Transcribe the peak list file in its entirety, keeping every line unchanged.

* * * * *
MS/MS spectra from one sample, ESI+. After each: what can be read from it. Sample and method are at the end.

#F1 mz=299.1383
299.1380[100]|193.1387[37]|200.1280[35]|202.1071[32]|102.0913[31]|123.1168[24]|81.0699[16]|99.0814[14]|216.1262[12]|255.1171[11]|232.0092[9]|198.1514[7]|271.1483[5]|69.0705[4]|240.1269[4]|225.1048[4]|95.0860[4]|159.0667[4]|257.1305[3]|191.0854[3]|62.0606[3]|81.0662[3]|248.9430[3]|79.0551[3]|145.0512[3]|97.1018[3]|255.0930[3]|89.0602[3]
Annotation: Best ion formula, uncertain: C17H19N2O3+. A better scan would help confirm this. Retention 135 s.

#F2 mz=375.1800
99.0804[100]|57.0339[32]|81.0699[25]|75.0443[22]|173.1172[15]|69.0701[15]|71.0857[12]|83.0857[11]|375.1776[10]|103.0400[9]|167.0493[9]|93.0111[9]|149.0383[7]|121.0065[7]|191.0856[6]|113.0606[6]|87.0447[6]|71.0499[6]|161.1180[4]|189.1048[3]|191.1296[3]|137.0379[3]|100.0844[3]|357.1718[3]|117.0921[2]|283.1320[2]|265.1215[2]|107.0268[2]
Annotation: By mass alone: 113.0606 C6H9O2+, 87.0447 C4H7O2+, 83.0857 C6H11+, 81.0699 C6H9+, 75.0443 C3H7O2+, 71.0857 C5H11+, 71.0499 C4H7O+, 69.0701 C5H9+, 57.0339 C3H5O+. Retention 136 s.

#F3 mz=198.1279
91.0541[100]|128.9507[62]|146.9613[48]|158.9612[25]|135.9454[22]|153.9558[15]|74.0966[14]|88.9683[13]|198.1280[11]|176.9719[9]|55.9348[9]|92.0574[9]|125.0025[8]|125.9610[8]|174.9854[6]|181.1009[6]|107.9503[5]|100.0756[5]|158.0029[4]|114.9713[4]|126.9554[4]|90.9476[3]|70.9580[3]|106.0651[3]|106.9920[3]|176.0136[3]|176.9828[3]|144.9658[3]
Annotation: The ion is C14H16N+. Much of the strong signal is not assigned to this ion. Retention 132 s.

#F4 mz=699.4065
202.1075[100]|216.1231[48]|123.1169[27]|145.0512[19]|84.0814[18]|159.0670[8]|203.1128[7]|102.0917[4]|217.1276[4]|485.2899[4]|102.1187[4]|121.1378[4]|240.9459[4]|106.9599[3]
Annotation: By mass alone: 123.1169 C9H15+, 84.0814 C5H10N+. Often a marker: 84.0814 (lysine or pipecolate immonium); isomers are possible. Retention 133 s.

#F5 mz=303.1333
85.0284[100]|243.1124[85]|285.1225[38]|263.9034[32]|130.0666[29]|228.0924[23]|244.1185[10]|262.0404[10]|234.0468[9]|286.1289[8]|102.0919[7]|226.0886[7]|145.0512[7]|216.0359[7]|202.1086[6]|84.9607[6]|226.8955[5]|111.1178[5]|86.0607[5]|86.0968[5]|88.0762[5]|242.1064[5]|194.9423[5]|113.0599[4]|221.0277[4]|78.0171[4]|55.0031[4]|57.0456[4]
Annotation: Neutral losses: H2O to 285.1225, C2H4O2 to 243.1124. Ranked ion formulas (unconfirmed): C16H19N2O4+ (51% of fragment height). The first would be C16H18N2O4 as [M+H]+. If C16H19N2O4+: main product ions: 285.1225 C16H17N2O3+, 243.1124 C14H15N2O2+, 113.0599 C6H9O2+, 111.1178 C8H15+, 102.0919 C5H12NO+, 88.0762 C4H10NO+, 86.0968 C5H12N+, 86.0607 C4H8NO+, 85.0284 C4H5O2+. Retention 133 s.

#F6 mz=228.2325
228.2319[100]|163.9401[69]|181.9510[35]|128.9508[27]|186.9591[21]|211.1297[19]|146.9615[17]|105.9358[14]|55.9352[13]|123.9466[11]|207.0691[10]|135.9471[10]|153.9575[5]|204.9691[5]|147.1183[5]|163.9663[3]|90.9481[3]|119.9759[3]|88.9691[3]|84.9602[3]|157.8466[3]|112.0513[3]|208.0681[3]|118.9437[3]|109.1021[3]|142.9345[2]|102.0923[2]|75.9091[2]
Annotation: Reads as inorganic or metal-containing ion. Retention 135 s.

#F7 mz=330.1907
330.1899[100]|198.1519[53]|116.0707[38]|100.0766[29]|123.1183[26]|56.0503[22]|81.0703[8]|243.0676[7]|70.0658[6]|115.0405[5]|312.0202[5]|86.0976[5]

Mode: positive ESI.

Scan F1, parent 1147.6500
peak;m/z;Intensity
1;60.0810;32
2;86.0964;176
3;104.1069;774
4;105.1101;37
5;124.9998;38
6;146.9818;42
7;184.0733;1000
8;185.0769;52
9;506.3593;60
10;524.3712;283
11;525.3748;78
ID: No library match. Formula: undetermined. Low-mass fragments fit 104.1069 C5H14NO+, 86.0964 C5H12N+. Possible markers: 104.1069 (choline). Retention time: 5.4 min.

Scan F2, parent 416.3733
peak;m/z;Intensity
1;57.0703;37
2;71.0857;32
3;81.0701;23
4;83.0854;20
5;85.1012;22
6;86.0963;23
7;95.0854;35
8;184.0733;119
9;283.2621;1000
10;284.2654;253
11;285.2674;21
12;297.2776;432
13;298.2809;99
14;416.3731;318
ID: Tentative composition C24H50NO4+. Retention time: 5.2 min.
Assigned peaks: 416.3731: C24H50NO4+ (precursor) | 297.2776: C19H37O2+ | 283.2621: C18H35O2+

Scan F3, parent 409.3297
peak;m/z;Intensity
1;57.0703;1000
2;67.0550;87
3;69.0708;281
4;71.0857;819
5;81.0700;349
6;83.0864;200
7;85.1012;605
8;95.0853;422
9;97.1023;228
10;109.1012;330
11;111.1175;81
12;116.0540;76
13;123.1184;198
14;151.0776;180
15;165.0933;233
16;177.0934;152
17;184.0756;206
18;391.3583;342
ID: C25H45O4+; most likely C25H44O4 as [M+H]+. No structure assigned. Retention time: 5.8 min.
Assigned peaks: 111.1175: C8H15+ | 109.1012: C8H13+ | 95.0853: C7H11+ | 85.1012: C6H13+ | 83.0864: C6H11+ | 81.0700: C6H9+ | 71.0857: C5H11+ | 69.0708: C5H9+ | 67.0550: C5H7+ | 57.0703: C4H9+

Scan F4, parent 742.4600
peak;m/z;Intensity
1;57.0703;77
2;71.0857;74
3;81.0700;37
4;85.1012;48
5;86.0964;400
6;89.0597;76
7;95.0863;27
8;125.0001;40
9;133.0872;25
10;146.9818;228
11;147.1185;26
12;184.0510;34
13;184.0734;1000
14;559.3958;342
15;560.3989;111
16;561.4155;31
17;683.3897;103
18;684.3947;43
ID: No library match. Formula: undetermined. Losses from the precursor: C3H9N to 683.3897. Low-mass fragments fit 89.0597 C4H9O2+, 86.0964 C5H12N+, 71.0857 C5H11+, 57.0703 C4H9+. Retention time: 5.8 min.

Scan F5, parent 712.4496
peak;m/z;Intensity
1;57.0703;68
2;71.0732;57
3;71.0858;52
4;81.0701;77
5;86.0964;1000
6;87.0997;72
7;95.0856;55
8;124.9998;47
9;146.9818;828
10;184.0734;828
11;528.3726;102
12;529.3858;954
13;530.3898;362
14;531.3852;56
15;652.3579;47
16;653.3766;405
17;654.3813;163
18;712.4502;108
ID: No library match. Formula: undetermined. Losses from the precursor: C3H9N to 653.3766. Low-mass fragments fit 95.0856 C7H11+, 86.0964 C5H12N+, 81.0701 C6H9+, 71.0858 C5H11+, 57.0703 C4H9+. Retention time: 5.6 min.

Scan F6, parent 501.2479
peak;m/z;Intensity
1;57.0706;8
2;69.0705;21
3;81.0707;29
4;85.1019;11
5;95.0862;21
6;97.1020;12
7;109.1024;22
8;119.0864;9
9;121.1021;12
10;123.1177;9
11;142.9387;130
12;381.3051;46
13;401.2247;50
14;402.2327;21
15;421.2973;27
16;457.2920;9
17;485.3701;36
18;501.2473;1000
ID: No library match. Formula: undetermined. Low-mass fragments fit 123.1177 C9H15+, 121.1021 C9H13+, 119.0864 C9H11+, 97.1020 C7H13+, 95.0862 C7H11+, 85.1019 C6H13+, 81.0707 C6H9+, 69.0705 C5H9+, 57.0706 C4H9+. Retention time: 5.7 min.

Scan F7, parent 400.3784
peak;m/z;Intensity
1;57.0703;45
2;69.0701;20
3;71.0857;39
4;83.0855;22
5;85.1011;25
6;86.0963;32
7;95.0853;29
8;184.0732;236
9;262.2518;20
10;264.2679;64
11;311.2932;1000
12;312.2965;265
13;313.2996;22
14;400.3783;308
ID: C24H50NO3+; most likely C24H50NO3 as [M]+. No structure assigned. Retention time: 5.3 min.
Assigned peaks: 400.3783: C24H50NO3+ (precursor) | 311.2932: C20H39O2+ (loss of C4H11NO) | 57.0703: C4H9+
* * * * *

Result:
MS/MS spectra from one sample, ESI+. After each: what can be read from it. Sample and method are at the end.

#F1 mz=299.1383
299.1380[100]|193.1387[37]|200.1280[35]|202.1071[32]|102.0913[31]|123.1168[24]|81.0699[16]|99.0814[14]|216.1262[12]|255.1171[11]|232.0092[9]|198.1514[7]|271.1483[5]|69.0705[4]|240.1269[4]|225.1048[4]|95.0860[4]|159.0667[4]|257.1305[3]|191.0854[3]|62.0606[3]|81.0662[3]|248.9430[3]|79.0551[3]|145.0512[3]|97.1018[3]|255.0930[3]|89.0602[3]
Annotation: Best ion formula, uncertain: C17H19N2O3+. A better scan would help confirm this. Retention 135 s.

#F2 mz=375.1800
99.0804[100]|57.0339[32]|81.0699[25]|75.0443[22]|173.1172[15]|69.0701[15]|71.0857[12]|83.0857[11]|375.1776[10]|103.0400[9]|167.0493[9]|93.0111[9]|149.0383[7]|121.0065[7]|191.0856[6]|113.0606[6]|87.0447[6]|71.0499[6]|161.1180[4]|189.1048[3]|191.1296[3]|137.0379[3]|100.0844[3]|357.1718[3]|117.0921[2]|283.1320[2]|265.1215[2]|107.0268[2]
Annotation: By mass alone: 113.0606 C6H9O2+, 87.0447 C4H7O2+, 83.0857 C6H11+, 81.0699 C6H9+, 75.0443 C3H7O2+, 71.0857 C5H11+, 71.0499 C4H7O+, 69.0701 C5H9+, 57.0339 C3H5O+. Retention 136 s.

#F3 mz=198.1279
91.0541[100]|128.9507[62]|146.9613[48]|158.9612[25]|135.9454[22]|153.9558[15]|74.0966[14]|88.9683[13]|198.1280[11]|176.9719[9]|55.9348[9]|92.0574[9]|125.0025[8]|125.9610[8]|174.9854[6]|181.1009[6]|107.9503[5]|100.0756[5]|158.0029[4]|114.9713[4]|126.9554[4]|90.9476[3]|70.9580[3]|106.0651[3]|106.9920[3]|176.0136[3]|176.9828[3]|144.9658[3]
Annotation: The ion is C14H16N+. Much of the strong signal is not assigned to this ion. Retention 132 s.

#F4 mz=699.4065
202.1075[100]|216.1231[48]|123.1169[27]|145.0512[19]|84.0814[18]|159.0670[8]|203.1128[7]|102.0917[4]|217.1276[4]|485.2899[4]|102.1187[4]|121.1378[4]|240.9459[4]|106.9599[3]
Annotation: By mass alone: 123.1169 C9H15+, 84.0814 C5H10N+. Often a marker: 84.0814 (lysine or pipecolate immonium); isomers are possible. Retention 133 s.

#F5 mz=303.1333
85.0284[100]|243.1124[85]|285.1225[38]|263.9034[32]|130.0666[29]|228.0924[23]|244.1185[10]|262.0404[10]|234.0468[9]|286.1289[8]|102.0919[7]|226.0886[7]|145.0512[7]|216.0359[7]|202.1086[6]|84.9607[6]|226.8955[5]|111.1178[5]|86.0607[5]|86.0968[5]|88.0762[5]|242.1064[5]|194.9423[5]|113.0599[4]|221.0277[4]|78.0171[4]|55.0031[4]|57.0456[4]
Annotation: Neutral losses: H2O to 285.1225, C2H4O2 to 243.1124. Ranked ion formulas (unconfirmed): C16H19N2O4+ (51% of fragment height). The first would be C16H18N2O4 as [M+H]+. If C16H19N2O4+: main product ions: 285.1225 C16H17N2O3+, 243.1124 C14H15N2O2+, 113.0599 C6H9O2+, 111.1178 C8H15+, 102.0919 C5H12NO+, 88.0762 C4H10NO+, 86.0968 C5H12N+, 86.0607 C4H8NO+, 85.0284 C4H5O2+. Retention 133 s.

#F6 mz=228.2325
228.2319[100]|163.9401[69]|181.9510[35]|128.9508[27]|186.9591[21]|211.1297[19]|146.9615[17]|105.9358[14]|55.9352[13]|123.9466[11]|207.0691[10]|135.9471[10]|153.9575[5]|204.9691[5]|147.1183[5]|163.9663[3]|90.9481[3]|119.9759[3]|88.9691[3]|84.9602[3]|157.8466[3]|112.0513[3]|208.0681[3]|118.9437[3]|109.1021[3]|142.9345[2]|102.0923[2]|75.9091[2]
Annotation: Reads as inorganic or metal-containing ion. Retention 135 s.

#F7 mz=330.1907
330.1899[100]|198.1519[53]|116.0707[38]|100.0766[29]|123.1183[26]|56.0503[22]|81.0703[8]|243.0676[7]|70.0658[6]|115.0405[5]|312.0202[5]|86.0976[5]

Mode: positive ESI.

Scan F1, parent 1147.6500
peak;m/z;Intensity
1;60.0810;32
2;86.0964;176
3;104.1069;774
4;105.1101;37
5;124.9998;38
6;146.9818;42
7;184.0733;1000
8;185.0769;52
9;506.3593;60
10;524.3712;283
11;525.3748;78
ID: No library match. Formula: undetermined. Low-mass fragments fit 104.1069 C5H14NO+, 86.0964 C5H12N+. Possible markers: 104.1069 (choline). Retention time: 5.4 min.

Scan F2, parent 416.3733
peak;m/z;Intensity
1;57.0703;37
2;71.0857;32
3;81.0701;23
4;83.0854;20
5;85.1012;22
6;86.0963;23
7;95.0854;35
8;184.0733;119
9;283.2621;1000
10;284.2654;253
11;285.2674;21
12;297.2776;432
13;298.2809;99
14;416.3731;318
ID: Tentative composition C24H50NO4+. Retention time: 5.2 min.
Assigned peaks: 416.3731: C24H50NO4+ (precursor) | 297.2776: C19H37O2+ | 283.2621: C18H35O2+

Scan F3, parent 409.3297
peak;m/z;Intensity
1;57.0703;1000
2;67.0550;87
3;69.0708;281
4;71.0857;819
5;81.0700;349
6;83.0864;200
7;85.1012;605
8;95.0853;422
9;97.1023;228
10;109.1012;330
11;111.1175;81
12;116.0540;76
13;123.1184;198
14;151.0776;180
15;165.0933;233
16;177.0934;152
17;184.0756;206
18;391.3583;342
ID: C25H45O4+; most likely C25H44O4 as [M+H]+. No structure assigned. Retention time: 5.8 min.
Assigned peaks: 111.1175: C8H15+ | 109.1012: C8H13+ | 95.0853: C7H11+ | 85.1012: C6H13+ | 83.0864: C6H11+ | 81.0700: C6H9+ | 71.0857: C5H11+ | 69.0708: C5H9+ | 67.0550: C5H7+ | 57.0703: C4H9+

Scan F4, parent 742.4600
peak;m/z;Intensity
1;57.0703;77
2;71.0857;74
3;81.0700;37
4;85.1012;48
5;86.0964;400
6;89.0597;76
7;95.0863;27
8;125.0001;40
9;133.0872;25
10;146.9818;228
11;147.1185;26
12;184.0510;34
13;184.0734;1000
14;559.3958;342
15;560.3989;111
16;561.4155;31
17;683.3897;103
18;684.3947;43
ID: No library match. Formula: undetermined. Losses from the precursor: C3H9N to 683.3897. Low-mass fragments fit 89.0597 C4H9O2+, 86.0964 C5H12N+, 71.0857 C5H11+, 57.0703 C4H9+. Retention time: 5.8 min.

Scan F5, parent 712.4496
peak;m/z;Intensity
1;57.0703;68
2;71.0732;57
3;71.0858;52
4;81.0701;77
5;86.0964;1000
6;87.0997;72
7;95.0856;55
8;124.9998;47
9;146.9818;828
10;184.0734;828
11;528.3726;102
12;529.3858;954
13;530.3898;362
14;531.3852;56
15;652.3579;47
16;653.3766;405
17;654.3813;163
18;712.4502;108
ID: No library match. Formula: undetermined. Losses from the precursor: C3H9N to 653.3766. Low-mass fragments fit 95.0856 C7H11+, 86.0964 C5H12N+, 81.0701 C6H9+, 71.0858 C5H11+, 57.0703 C4H9+. Retention time: 5.6 min.

Scan F6, parent 501.2479
peak;m/z;Intensity
1;57.0706;8
2;69.0705;21
3;81.0707;29
4;85.1019;11
5;95.0862;21
6;97.1020;12
7;109.1024;22
8;119.0864;9
9;121.1021;12
10;123.1177;9
11;142.9387;130
12;381.3051;46
13;401.2247;50
14;402.2327;21
15;421.2973;27
16;457.2920;9
17;485.3701;36
18;501.2473;1000
ID: No library match. Formula: undetermined. Low-mass fragments fit 123.1177 C9H15+, 121.1021 C9H13+, 119.0864 C9H11+, 97.1020 C7H13+, 95.0862 C7H11+, 85.1019 C6H13+, 81.0707 C6H9+, 69.0705 C5H9+, 57.0706 C4H9+. Retention time: 5.7 min.

Scan F7, parent 400.3784
peak;m/z;Intensity
1;57.0703;45
2;69.0701;20
3;71.0857;39
4;83.0855;22
5;85.1011;25
6;86.0963;32
7;95.0853;29
8;184.0732;236
9;262.2518;20
10;264.2679;64
11;311.2932;1000
12;312.2965;265
13;313.2996;22
14;400.3783;308
ID: C24H50NO3+; most likely C24H50NO3 as [M]+. No structure assigned. Retention time: 5.3 min.
Assigned peaks: 400.3783: C24H50NO3+ (precursor) | 311.2932: C20H39O2+ (loss of C4H11NO) | 57.0703: C4H9+